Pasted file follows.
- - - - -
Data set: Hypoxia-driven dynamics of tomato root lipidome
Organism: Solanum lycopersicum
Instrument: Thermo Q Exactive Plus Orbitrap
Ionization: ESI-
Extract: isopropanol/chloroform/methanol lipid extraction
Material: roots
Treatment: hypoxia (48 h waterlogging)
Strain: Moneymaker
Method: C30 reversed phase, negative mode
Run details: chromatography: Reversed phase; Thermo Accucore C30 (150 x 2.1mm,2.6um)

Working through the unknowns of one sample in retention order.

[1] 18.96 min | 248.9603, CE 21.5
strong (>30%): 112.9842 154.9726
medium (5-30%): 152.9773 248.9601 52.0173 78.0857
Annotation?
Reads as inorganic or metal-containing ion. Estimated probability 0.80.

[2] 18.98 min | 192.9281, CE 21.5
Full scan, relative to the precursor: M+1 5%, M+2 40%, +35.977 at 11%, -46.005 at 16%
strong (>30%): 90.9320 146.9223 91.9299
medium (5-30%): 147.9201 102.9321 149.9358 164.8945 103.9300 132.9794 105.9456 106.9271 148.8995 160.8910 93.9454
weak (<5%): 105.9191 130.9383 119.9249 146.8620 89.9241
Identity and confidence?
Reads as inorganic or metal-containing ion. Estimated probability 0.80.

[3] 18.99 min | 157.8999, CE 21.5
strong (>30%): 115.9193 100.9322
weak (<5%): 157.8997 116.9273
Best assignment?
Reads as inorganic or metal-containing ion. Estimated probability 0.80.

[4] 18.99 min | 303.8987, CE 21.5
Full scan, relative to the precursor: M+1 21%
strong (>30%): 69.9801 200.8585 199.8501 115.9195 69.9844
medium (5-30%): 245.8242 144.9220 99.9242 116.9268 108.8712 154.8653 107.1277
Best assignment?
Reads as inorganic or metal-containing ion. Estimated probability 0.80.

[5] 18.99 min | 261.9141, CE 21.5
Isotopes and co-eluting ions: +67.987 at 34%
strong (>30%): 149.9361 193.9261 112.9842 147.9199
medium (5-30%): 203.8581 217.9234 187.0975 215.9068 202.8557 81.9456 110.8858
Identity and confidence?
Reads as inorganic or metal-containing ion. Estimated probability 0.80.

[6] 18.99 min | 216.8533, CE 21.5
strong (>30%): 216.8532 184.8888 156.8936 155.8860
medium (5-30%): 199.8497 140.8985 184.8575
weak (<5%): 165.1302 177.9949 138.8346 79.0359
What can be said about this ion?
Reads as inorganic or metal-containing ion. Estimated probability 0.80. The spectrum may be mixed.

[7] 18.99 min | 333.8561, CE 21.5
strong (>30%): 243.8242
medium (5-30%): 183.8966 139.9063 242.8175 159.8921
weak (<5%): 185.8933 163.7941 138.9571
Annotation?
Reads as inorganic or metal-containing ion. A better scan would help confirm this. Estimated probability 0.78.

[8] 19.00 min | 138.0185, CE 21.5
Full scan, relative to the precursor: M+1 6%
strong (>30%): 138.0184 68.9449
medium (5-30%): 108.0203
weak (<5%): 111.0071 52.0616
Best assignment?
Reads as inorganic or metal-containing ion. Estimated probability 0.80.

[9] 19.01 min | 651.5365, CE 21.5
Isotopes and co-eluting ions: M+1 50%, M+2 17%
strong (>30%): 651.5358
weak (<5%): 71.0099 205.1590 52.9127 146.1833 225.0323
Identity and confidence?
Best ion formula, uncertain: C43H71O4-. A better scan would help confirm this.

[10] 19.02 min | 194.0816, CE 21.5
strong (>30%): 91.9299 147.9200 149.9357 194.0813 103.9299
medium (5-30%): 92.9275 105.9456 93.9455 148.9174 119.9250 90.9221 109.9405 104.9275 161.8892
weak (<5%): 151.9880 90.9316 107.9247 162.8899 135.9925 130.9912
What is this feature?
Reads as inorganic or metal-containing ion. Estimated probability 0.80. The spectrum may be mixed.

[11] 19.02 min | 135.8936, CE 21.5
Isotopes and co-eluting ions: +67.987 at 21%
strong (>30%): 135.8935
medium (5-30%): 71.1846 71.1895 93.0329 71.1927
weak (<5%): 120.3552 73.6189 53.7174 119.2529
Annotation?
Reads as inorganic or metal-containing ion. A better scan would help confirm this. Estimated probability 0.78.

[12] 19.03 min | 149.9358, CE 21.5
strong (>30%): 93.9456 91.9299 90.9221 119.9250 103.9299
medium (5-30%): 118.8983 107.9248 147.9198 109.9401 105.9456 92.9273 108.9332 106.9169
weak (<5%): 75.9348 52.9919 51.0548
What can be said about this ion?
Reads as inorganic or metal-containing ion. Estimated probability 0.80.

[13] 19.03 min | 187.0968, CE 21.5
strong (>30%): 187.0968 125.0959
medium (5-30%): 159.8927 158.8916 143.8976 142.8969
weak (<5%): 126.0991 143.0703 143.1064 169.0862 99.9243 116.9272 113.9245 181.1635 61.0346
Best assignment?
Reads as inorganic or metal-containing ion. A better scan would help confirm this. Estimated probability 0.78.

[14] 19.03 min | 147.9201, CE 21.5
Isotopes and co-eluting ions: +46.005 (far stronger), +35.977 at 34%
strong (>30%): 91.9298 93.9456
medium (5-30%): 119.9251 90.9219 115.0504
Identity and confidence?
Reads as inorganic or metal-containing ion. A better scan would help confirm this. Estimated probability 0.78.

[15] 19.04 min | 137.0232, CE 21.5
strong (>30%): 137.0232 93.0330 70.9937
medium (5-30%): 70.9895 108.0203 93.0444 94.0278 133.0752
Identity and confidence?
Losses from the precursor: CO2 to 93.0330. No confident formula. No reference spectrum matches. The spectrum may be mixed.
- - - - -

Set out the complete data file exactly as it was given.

Data set: Hypoxia-driven dynamics of tomato root lipidome
Organism: Solanum lycopersicum
Instrument: Thermo Q Exactive Plus Orbitrap
Ionization: ESI-
Extract: isopropanol/chloroform/methanol lipid extraction
Material: roots
Treatment: hypoxia (48 h waterlogging)
Strain: Moneymaker
Method: C30 reversed phase, negative mode
Run details: chromatography: Reversed phase; Thermo Accucore C30 (150 x 2.1mm,2.6um)

Working through the unknowns of one sample in retention order.

[1] 18.96 min | 248.9603, CE 21.5
strong (>30%): 112.9842 154.9726
medium (5-30%): 152.9773 248.9601 52.0173 78.0857
Annotation?
Reads as inorganic or metal-containing ion. Estimated probability 0.80.

[2] 18.98 min | 192.9281, CE 21.5
Full scan, relative to the precursor: M+1 5%, M+2 40%, +35.977 at 11%, -46.005 at 16%
strong (>30%): 90.9320 146.9223 91.9299
medium (5-30%): 147.9201 102.9321 149.9358 164.8945 103.9300 132.9794 105.9456 106.9271 148.8995 160.8910 93.9454
weak (<5%): 105.9191 130.9383 119.9249 146.8620 89.9241
Identity and confidence?
Reads as inorganic or metal-containing ion. Estimated probability 0.80.

[3] 18.99 min | 157.8999, CE 21.5
strong (>30%): 115.9193 100.9322
weak (<5%): 157.8997 116.9273
Best assignment?
Reads as inorganic or metal-containing ion. Estimated probability 0.80.

[4] 18.99 min | 303.8987, CE 21.5
Full scan, relative to the precursor: M+1 21%
strong (>30%): 69.9801 200.8585 199.8501 115.9195 69.9844
medium (5-30%): 245.8242 144.9220 99.9242 116.9268 108.8712 154.8653 107.1277
Best assignment?
Reads as inorganic or metal-containing ion. Estimated probability 0.80.

[5] 18.99 min | 261.9141, CE 21.5
Isotopes and co-eluting ions: +67.987 at 34%
strong (>30%): 149.9361 193.9261 112.9842 147.9199
medium (5-30%): 203.8581 217.9234 187.0975 215.9068 202.8557 81.9456 110.8858
Identity and confidence?
Reads as inorganic or metal-containing ion. Estimated probability 0.80.

[6] 18.99 min | 216.8533, CE 21.5
strong (>30%): 216.8532 184.8888 156.8936 155.8860
medium (5-30%): 199.8497 140.8985 184.8575
weak (<5%): 165.1302 177.9949 138.8346 79.0359
What can be said about this ion?
Reads as inorganic or metal-containing ion. Estimated probability 0.80. The spectrum may be mixed.

[7] 18.99 min | 333.8561, CE 21.5
strong (>30%): 243.8242
medium (5-30%): 183.8966 139.9063 242.8175 159.8921
weak (<5%): 185.8933 163.7941 138.9571
Annotation?
Reads as inorganic or metal-containing ion. A better scan would help confirm this. Estimated probability 0.78.

[8] 19.00 min | 138.0185, CE 21.5
Full scan, relative to the precursor: M+1 6%
strong (>30%): 138.0184 68.9449
medium (5-30%): 108.0203
weak (<5%): 111.0071 52.0616
Best assignment?
Reads as inorganic or metal-containing ion. Estimated probability 0.80.

[9] 19.01 min | 651.5365, CE 21.5
Isotopes and co-eluting ions: M+1 50%, M+2 17%
strong (>30%): 651.5358
weak (<5%): 71.0099 205.1590 52.9127 146.1833 225.0323
Identity and confidence?
Best ion formula, uncertain: C43H71O4-. A better scan would help confirm this.

[10] 19.02 min | 194.0816, CE 21.5
strong (>30%): 91.9299 147.9200 149.9357 194.0813 103.9299
medium (5-30%): 92.9275 105.9456 93.9455 148.9174 119.9250 90.9221 109.9405 104.9275 161.8892
weak (<5%): 151.9880 90.9316 107.9247 162.8899 135.9925 130.9912
What is this feature?
Reads as inorganic or metal-containing ion. Estimated probability 0.80. The spectrum may be mixed.

[11] 19.02 min | 135.8936, CE 21.5
Isotopes and co-eluting ions: +67.987 at 21%
strong (>30%): 135.8935
medium (5-30%): 71.1846 71.1895 93.0329 71.1927
weak (<5%): 120.3552 73.6189 53.7174 119.2529
Annotation?
Reads as inorganic or metal-containing ion. A better scan would help confirm this. Estimated probability 0.78.

[12] 19.03 min | 149.9358, CE 21.5
strong (>30%): 93.9456 91.9299 90.9221 119.9250 103.9299
medium (5-30%): 118.8983 107.9248 147.9198 109.9401 105.9456 92.9273 108.9332 106.9169
weak (<5%): 75.9348 52.9919 51.0548
What can be said about this ion?
Reads as inorganic or metal-containing ion. Estimated probability 0.80.

[13] 19.03 min | 187.0968, CE 21.5
strong (>30%): 187.0968 125.0959
medium (5-30%): 159.8927 158.8916 143.8976 142.8969
weak (<5%): 126.0991 143.0703 143.1064 169.0862 99.9243 116.9272 113.9245 181.1635 61.0346
Best assignment?
Reads as inorganic or metal-containing ion. A better scan would help confirm this. Estimated probability 0.78.

[14] 19.03 min | 147.9201, CE 21.5
Isotopes and co-eluting ions: +46.005 (far stronger), +35.977 at 34%
strong (>30%): 91.9298 93.9456
medium (5-30%): 119.9251 90.9219 115.0504
Identity and confidence?
Reads as inorganic or metal-containing ion. A better scan would help confirm this. Estimated probability 0.78.

[15] 19.04 min | 137.0232, CE 21.5
strong (>30%): 137.0232 93.0330 70.9937
medium (5-30%): 70.9895 108.0203 93.0444 94.0278 133.0752
Identity and confidence?
Losses from the precursor: CO2 to 93.0330. No confident formula. No reference spectrum matches. The spectrum may be mixed.